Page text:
Gotta get back, back to the past! Samurai J-wait, no, wrong show.
Good morning, good afternoon and good evening everyone, and welcome to something of a throwback review. Today we’re going to be taking a look back at Marco Beltrami’s soundtrack to the classic 2004 Guillermo Del Toro movie Hellboy. Why would we be looking at a fourteen year old soundtrack? Because for the first time ever it’s getting a release on vinyl!
Coming to us from Varese Sarabande records you can pick this up in either “Blue Smoke” or “Red Right Hand” versions and both of them look really quite fetching.
Before we go any further, there is one thing that needs to be made plain here to any potential purchasers. Despite this release sharing the same cover art as the 2016 “Deluxe Edition” CD release, this is not the 49 track long Deluxe Edition soundtrack. This is a re-release of the original 20 track version so if you already have that on CD, you might want to hold off on purchasing unless you desperately need to have the vinyl in your life. There is nothing new to be found here.
So who or what is Hellboy? Hellboy is the creation of Mike Mignola and is a comic about the adventures of the titular Hellboy, a demon summoned during an occult Nazi ritual who now works for the BPRD (Bureau for Paranormal Research and Defence) in combating ghosts, ghouls, vampires and all manners of Cthulu-mythos inspired nasties. One of the key things about Hellboy is that he never goes out of his way to presents himself in a heroic light. In the comics he goes about his job in the same way you might if you were a plumber or a builder. He does the things he does because that’s his training and what he’s good at. Hellboy is the perfect example of a blue-collar hero and this attitude was carried over into the movie, with Ron Perlman’s performance perfectly capturing Hellboy’s attempts to fit into the world around him while at the same time battling seemingly immortal Nazis and demons alike.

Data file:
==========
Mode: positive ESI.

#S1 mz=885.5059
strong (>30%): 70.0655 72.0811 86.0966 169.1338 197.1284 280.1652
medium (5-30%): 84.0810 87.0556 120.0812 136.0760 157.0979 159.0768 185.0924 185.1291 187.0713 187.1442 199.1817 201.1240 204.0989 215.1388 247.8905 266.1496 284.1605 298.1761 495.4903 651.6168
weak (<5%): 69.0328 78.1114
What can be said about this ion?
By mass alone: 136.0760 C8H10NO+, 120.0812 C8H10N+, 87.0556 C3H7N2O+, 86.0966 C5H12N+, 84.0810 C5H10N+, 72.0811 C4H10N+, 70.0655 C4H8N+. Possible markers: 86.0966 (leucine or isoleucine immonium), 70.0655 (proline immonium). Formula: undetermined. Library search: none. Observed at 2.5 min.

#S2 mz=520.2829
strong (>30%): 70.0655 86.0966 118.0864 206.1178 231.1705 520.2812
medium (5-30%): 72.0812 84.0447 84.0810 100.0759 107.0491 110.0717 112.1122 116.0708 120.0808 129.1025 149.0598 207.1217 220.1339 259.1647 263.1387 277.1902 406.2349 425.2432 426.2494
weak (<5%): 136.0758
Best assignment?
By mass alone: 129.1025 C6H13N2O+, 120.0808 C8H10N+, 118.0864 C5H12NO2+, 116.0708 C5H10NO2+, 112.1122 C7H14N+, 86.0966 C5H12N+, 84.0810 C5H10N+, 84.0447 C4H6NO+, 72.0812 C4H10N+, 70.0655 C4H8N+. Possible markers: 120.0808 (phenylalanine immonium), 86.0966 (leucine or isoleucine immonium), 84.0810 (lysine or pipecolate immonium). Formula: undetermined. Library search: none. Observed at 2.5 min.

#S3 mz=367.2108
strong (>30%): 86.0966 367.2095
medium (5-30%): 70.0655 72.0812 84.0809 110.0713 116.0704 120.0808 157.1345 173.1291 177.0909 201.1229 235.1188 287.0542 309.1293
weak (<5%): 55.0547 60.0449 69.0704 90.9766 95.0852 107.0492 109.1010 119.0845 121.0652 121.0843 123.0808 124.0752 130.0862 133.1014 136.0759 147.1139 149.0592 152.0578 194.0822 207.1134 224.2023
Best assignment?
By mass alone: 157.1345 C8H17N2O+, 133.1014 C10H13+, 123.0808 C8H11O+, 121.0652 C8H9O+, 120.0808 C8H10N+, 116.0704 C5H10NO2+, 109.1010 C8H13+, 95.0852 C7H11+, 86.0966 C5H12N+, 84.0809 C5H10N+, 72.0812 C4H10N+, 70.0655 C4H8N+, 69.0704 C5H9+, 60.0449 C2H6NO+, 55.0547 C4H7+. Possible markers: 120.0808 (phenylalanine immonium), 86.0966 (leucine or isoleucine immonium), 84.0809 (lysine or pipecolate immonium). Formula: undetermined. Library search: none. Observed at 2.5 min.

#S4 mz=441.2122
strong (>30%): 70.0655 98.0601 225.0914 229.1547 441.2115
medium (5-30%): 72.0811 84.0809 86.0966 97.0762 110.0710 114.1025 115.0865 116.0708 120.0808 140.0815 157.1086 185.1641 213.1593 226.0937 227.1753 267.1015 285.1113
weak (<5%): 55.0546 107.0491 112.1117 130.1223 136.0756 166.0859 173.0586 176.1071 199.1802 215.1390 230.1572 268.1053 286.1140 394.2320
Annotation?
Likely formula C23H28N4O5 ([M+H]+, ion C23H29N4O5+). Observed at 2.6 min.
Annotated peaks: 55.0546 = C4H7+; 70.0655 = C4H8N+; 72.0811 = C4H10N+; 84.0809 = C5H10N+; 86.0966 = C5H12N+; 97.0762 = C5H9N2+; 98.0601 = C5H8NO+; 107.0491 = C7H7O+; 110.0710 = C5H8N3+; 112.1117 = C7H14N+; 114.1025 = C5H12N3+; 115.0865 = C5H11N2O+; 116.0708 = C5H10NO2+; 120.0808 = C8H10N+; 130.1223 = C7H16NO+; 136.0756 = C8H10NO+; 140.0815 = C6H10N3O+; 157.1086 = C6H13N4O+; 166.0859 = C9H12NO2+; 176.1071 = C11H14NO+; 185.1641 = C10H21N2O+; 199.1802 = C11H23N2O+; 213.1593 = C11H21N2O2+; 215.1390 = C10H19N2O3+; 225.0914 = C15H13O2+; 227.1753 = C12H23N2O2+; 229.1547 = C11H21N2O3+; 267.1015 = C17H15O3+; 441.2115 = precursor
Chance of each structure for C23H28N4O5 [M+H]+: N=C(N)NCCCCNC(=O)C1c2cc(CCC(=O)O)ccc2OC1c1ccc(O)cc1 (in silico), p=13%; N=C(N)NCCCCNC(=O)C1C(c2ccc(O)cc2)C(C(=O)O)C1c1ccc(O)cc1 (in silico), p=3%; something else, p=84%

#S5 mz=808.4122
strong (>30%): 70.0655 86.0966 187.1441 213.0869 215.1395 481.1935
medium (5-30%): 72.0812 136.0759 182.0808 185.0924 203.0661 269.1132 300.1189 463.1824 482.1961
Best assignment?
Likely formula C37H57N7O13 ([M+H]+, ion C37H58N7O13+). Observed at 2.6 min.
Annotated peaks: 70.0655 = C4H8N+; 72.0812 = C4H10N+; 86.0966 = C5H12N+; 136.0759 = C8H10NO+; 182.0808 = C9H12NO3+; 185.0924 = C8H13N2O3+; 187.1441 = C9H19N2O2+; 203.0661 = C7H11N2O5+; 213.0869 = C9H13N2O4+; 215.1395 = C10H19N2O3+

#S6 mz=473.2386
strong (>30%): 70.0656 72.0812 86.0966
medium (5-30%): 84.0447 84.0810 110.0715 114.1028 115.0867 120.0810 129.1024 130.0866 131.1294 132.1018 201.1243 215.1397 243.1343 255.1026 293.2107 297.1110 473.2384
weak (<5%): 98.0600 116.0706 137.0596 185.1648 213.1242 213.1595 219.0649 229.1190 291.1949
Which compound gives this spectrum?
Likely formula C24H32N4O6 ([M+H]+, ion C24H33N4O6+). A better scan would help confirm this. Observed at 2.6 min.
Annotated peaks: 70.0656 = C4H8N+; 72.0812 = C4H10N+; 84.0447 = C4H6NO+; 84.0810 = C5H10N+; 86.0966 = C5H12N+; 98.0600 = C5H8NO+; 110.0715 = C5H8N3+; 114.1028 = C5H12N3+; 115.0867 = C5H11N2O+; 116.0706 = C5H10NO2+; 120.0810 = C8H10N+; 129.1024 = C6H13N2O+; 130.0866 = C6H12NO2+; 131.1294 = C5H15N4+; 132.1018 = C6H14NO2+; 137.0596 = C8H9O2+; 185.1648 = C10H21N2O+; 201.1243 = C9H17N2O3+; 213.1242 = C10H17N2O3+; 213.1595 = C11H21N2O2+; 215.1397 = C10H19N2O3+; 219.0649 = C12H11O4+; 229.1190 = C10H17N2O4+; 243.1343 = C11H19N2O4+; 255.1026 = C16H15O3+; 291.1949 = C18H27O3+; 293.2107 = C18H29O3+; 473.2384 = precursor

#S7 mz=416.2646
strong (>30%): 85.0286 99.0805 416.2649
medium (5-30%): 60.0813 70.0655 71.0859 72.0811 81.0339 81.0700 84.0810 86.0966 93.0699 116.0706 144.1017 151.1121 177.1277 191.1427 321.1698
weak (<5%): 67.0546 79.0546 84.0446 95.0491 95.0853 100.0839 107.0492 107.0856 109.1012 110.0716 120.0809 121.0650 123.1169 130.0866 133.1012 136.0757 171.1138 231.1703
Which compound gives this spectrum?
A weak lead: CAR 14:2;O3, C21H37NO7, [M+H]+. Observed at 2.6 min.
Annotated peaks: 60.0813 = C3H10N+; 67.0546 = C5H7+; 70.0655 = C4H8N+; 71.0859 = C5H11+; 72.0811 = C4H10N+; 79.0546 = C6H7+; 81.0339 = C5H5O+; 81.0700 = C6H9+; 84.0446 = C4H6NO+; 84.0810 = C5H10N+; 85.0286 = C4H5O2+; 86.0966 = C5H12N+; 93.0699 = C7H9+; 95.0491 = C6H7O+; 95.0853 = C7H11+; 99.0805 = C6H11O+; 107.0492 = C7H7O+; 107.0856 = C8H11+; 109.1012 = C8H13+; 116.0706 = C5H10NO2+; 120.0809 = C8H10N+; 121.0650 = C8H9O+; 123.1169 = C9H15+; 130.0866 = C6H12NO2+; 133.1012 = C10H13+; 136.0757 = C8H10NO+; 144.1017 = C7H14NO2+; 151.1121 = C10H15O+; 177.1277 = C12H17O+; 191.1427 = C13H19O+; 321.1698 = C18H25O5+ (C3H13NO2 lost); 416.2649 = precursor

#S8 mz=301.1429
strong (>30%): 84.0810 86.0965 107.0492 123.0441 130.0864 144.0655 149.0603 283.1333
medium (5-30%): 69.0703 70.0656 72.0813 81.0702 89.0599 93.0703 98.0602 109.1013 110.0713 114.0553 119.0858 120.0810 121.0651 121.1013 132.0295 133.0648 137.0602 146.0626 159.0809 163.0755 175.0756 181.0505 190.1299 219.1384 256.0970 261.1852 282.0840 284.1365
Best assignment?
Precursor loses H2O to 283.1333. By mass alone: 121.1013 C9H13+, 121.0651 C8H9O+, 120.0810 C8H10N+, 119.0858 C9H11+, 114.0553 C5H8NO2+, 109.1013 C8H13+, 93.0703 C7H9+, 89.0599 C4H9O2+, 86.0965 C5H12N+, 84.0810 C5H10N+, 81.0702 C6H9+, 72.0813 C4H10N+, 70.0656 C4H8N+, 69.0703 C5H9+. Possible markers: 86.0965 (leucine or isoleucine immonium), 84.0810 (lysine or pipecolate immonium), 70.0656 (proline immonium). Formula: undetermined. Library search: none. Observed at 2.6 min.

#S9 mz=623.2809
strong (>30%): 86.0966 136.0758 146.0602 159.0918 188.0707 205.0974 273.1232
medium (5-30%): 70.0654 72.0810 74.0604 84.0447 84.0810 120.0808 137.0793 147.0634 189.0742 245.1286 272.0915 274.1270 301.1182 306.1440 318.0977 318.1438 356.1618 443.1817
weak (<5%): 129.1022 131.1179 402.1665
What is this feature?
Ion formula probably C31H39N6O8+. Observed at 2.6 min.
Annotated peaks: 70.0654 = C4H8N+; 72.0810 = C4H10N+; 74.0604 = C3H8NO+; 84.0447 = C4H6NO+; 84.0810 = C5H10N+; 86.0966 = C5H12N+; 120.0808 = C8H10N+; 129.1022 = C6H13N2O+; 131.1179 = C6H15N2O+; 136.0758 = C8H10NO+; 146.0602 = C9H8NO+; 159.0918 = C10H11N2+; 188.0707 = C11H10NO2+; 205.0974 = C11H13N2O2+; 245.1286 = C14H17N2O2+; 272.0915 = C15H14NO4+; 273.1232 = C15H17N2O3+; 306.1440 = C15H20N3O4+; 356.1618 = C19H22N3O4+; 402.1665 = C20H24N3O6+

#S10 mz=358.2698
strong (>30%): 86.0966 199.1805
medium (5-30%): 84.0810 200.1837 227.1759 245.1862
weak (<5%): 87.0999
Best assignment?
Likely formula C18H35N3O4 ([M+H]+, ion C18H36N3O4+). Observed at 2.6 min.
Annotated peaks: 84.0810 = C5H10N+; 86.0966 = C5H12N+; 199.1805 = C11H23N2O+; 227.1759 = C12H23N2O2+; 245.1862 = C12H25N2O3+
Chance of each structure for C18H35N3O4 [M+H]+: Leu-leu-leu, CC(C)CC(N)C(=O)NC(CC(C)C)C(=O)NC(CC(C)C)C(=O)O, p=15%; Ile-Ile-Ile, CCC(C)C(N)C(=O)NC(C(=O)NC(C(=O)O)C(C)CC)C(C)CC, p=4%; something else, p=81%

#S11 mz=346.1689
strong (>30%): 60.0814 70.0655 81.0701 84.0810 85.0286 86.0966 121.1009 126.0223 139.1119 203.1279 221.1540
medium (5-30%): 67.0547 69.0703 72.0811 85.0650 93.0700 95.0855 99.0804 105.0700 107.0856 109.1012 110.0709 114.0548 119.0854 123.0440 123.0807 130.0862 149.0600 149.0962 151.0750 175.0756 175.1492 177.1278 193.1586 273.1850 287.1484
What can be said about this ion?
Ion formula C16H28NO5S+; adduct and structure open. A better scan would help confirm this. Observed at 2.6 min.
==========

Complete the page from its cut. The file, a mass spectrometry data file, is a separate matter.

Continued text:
So how do you write a score that fits with that? With themes of the occult, demons, fistfights as well as alienation and romance?
With mixed success, at least in this case. The Hellboy score is one that fits well within the confines of the film, fulfilling the primary role of a soundtrack very well.. When compared to some of Beltrami’s other work, notably A Quiet Place and Logan, then this soundtrack does not stand out as one that lends itself to being listened to on its own. There are a few standout tracks on offer here, but there are also a great many forgettable ones.
Of particular note are “Main Title” with its lovely walking bassline, a motif that’s returned to in more than one track. “Snow Fiends” is another interesting track. The opening, thoughtful strings suddenly begin to rise in pitch and then hold that note, fading away to nothing before the percussion crashes in and the tone becomes far more menacing. “Wake up Dead” veers into something almost Danny Elfman-ish, the more quirky themes being continued in the tracks “Rooftop Tango” and “B.P.R.D”.
“Father’s Funeral” is another fine track, managing to walk that fine line of being emotional without being overbearing. Some films are guilty of using the music as a crutch, bashing the audience around the head with demands to feel sad or happy. The score for Black Panther, as fine as it is, commits that sin more than once. Luckily this soundtrack is never guilty of that.
All in all, this is a decent enough soundtrack, but not something that needs to be a must-purchase. The vinyl release will, hopefully, remind people that this gem of a film exists before the remake with David Harbour comes out, but taken on its own as a standalone piece of music this soundtrack is just “okay”. If you want to enjoy the music properly, watch the movie again. It works so much better there.
Hellboy: Red Vinyl is now available from Varese Sarabande.